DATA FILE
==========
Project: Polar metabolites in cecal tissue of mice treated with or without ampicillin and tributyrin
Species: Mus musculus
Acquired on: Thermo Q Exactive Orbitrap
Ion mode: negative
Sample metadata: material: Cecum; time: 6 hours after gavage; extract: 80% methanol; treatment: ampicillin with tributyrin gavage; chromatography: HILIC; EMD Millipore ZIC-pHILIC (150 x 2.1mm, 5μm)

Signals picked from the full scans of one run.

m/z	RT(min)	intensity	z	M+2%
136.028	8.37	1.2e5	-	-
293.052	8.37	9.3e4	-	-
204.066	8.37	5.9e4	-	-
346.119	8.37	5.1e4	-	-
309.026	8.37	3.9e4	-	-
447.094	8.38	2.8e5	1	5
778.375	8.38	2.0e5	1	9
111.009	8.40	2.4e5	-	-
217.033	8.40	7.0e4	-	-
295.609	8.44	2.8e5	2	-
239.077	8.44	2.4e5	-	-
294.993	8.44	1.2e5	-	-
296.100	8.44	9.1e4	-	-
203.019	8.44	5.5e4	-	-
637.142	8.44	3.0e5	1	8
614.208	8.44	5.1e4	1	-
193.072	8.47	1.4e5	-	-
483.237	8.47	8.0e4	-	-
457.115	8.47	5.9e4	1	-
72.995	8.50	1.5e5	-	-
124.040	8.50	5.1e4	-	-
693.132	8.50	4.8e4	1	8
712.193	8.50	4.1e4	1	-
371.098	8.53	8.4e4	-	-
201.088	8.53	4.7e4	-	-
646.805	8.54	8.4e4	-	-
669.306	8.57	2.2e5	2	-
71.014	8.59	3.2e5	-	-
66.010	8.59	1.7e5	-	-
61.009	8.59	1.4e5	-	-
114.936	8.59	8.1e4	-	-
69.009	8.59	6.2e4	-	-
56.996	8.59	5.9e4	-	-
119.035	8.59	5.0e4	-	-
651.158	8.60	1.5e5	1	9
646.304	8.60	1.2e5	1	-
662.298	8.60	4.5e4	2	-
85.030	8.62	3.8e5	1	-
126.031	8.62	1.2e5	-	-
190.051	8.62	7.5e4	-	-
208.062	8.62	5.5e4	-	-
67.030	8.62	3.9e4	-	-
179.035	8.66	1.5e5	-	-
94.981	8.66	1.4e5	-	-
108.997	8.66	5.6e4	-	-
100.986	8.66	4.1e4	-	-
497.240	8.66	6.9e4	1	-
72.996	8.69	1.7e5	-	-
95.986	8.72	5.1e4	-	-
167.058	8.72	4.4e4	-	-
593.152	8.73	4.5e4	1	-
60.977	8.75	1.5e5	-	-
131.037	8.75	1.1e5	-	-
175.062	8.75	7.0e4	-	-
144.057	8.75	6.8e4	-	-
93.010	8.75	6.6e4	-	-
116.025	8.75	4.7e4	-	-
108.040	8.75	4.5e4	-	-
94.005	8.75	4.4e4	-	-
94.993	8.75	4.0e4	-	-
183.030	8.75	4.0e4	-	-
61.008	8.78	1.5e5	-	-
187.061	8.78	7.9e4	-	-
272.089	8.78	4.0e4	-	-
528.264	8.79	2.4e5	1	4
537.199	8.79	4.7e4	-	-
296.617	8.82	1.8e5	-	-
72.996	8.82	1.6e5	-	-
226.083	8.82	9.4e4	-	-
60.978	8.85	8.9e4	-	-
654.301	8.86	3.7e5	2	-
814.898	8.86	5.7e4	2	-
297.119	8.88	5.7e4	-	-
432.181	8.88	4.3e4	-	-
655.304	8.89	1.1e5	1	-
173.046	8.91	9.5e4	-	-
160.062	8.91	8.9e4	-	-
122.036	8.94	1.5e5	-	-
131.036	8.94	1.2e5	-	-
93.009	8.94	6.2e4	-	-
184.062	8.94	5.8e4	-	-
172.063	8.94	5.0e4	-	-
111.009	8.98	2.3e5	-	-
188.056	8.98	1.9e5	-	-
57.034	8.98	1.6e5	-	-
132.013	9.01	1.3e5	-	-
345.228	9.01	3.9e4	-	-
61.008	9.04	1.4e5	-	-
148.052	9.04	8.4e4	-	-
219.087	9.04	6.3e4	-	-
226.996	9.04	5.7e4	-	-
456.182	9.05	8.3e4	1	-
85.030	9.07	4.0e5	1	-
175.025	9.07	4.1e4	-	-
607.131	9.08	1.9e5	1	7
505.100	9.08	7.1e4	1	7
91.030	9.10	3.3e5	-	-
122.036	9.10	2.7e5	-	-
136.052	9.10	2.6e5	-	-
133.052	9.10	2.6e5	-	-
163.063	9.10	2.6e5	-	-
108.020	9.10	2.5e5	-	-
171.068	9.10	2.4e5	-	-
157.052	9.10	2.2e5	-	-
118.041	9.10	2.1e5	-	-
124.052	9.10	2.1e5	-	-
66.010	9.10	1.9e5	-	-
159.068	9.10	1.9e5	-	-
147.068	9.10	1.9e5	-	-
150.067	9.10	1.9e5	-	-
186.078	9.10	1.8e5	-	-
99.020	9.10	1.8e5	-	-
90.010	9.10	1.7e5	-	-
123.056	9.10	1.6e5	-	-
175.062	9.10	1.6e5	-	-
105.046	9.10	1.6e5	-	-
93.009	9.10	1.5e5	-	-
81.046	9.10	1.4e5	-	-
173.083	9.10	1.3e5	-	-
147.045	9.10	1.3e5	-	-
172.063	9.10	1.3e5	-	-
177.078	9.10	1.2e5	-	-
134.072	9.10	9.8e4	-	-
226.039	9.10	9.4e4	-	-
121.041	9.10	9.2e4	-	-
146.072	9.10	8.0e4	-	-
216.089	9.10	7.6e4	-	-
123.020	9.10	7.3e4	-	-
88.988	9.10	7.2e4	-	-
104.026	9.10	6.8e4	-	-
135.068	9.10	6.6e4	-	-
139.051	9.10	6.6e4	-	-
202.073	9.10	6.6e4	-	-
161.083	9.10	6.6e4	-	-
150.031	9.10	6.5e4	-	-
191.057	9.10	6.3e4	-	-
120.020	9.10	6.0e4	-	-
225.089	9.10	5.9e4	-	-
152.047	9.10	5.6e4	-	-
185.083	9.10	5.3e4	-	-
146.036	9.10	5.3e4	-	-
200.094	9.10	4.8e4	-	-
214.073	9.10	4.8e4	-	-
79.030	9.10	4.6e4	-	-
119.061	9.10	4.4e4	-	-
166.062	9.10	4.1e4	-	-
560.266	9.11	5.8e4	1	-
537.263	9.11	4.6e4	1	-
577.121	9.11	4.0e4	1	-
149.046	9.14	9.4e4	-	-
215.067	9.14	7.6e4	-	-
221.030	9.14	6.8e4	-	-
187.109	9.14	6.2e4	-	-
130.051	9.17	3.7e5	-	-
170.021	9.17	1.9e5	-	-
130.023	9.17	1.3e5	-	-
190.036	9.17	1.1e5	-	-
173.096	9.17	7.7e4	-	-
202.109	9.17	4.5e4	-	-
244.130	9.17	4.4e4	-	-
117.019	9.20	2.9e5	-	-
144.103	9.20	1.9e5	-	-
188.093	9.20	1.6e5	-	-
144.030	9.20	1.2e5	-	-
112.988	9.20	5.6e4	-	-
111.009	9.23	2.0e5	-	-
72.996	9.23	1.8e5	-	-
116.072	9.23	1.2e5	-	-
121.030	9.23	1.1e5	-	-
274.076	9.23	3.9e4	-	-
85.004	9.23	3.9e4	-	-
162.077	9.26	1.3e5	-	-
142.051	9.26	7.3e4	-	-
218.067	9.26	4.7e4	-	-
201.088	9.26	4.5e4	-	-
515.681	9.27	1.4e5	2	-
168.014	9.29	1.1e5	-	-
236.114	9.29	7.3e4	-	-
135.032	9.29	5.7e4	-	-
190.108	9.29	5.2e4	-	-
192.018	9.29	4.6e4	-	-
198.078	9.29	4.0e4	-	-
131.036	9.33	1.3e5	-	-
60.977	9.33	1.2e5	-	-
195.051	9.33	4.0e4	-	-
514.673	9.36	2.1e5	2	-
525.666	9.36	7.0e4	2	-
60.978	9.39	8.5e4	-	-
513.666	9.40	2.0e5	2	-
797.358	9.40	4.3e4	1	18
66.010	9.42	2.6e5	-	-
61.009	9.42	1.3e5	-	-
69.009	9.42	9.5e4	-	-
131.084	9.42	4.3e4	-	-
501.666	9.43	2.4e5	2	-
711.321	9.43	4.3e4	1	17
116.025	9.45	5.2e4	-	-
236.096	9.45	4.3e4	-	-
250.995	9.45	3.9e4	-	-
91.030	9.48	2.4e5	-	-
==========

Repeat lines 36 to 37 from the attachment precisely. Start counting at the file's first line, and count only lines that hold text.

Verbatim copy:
66.010	8.59	1.7e5	-	-
61.009	8.59	1.4e5	-	-